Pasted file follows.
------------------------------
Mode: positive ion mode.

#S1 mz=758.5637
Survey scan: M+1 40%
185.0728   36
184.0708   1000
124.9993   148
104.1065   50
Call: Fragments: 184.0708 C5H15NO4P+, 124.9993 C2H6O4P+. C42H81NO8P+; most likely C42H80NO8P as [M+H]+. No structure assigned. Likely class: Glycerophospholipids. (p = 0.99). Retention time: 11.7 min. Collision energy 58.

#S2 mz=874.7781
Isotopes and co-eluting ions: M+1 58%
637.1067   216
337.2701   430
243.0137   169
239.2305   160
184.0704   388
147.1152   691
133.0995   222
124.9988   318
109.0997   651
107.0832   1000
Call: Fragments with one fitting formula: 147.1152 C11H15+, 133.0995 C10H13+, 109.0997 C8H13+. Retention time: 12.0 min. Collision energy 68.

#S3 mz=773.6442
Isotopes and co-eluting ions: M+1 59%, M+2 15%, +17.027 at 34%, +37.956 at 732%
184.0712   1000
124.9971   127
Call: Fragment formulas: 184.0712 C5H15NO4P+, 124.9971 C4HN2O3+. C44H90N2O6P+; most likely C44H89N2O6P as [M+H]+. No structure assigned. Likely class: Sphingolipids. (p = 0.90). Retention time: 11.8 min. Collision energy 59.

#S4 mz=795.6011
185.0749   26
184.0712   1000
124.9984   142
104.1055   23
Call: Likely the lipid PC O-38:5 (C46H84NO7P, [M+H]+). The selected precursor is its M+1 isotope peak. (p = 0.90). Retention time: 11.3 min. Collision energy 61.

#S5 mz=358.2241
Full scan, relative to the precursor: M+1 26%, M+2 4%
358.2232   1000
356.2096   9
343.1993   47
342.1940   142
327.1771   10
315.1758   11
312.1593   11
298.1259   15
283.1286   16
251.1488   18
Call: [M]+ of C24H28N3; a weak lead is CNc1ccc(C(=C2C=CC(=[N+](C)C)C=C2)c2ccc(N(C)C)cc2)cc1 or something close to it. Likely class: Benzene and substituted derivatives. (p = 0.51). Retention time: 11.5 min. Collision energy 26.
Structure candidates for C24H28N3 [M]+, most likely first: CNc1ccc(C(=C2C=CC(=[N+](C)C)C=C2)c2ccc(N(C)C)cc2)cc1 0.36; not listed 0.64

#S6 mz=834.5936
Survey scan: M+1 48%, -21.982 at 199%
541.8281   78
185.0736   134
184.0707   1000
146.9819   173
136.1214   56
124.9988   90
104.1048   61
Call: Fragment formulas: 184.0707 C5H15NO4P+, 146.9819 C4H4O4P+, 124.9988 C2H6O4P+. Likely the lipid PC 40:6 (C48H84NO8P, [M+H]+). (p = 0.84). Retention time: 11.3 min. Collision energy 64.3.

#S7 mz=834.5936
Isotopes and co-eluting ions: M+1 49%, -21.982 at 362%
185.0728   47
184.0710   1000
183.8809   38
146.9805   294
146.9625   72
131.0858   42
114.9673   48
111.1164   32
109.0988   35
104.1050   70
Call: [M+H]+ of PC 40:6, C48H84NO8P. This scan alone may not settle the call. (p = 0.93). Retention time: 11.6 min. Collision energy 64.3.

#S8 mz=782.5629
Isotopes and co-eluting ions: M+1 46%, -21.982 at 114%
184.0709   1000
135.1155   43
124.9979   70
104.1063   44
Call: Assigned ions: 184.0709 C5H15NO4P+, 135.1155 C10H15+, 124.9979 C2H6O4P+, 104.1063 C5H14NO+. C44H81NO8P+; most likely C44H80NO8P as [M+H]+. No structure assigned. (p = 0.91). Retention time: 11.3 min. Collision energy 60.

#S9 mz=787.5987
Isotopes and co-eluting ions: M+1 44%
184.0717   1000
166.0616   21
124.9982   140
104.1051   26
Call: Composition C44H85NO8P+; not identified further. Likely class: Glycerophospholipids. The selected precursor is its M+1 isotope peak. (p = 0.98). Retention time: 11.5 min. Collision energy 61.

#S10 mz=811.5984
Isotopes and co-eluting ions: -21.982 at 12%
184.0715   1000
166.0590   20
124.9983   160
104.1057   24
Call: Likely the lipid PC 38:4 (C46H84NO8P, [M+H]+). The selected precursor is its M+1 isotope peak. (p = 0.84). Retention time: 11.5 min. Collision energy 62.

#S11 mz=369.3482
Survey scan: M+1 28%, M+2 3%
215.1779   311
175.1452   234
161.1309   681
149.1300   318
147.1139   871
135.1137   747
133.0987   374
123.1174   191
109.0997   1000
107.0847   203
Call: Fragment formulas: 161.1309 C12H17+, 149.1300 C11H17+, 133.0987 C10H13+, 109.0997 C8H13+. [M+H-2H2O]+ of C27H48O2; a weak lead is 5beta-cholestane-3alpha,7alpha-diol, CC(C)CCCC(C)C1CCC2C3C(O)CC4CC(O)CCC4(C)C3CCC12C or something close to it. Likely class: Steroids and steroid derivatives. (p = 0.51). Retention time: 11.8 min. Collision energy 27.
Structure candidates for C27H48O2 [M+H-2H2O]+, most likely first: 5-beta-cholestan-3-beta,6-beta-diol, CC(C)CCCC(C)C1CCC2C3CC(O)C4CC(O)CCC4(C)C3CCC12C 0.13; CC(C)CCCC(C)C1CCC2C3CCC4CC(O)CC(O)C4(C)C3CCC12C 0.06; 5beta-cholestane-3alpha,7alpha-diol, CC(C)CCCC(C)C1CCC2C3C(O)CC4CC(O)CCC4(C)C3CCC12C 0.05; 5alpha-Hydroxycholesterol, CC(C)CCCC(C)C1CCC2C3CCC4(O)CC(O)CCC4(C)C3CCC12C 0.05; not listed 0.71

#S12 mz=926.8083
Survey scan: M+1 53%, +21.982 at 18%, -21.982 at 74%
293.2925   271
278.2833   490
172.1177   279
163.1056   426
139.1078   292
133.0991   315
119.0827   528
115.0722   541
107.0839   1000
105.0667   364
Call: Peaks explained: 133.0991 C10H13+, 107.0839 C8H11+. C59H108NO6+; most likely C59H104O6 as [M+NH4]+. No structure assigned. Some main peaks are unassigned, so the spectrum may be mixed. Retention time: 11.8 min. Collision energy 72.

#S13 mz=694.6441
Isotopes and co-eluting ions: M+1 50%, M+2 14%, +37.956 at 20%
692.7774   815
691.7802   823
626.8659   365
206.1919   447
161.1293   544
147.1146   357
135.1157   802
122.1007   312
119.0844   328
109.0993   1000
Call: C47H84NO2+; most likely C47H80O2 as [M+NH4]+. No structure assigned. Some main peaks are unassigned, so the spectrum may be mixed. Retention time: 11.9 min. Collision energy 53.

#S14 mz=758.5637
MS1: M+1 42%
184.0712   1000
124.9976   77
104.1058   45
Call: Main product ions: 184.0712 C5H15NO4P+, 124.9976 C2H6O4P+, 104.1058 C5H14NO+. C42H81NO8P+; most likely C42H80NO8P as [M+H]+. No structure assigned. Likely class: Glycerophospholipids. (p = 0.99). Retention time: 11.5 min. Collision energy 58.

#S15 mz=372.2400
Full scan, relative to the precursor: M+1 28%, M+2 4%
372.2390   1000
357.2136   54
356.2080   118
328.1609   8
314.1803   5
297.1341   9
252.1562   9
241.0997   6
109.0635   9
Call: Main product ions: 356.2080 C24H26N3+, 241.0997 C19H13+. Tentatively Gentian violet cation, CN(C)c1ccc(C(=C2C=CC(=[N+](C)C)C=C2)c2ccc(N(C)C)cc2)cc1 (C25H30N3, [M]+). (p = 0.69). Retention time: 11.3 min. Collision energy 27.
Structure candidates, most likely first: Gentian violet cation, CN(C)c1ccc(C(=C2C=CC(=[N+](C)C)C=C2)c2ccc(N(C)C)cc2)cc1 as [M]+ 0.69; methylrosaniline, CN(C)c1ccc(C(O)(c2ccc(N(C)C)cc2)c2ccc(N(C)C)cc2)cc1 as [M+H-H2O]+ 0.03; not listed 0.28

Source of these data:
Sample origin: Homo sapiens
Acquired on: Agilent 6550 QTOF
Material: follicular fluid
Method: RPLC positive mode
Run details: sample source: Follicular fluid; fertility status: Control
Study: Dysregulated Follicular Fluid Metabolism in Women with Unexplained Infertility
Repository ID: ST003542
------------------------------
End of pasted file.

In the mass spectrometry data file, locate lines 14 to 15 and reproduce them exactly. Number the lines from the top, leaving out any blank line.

239.2305   160
184.0704   388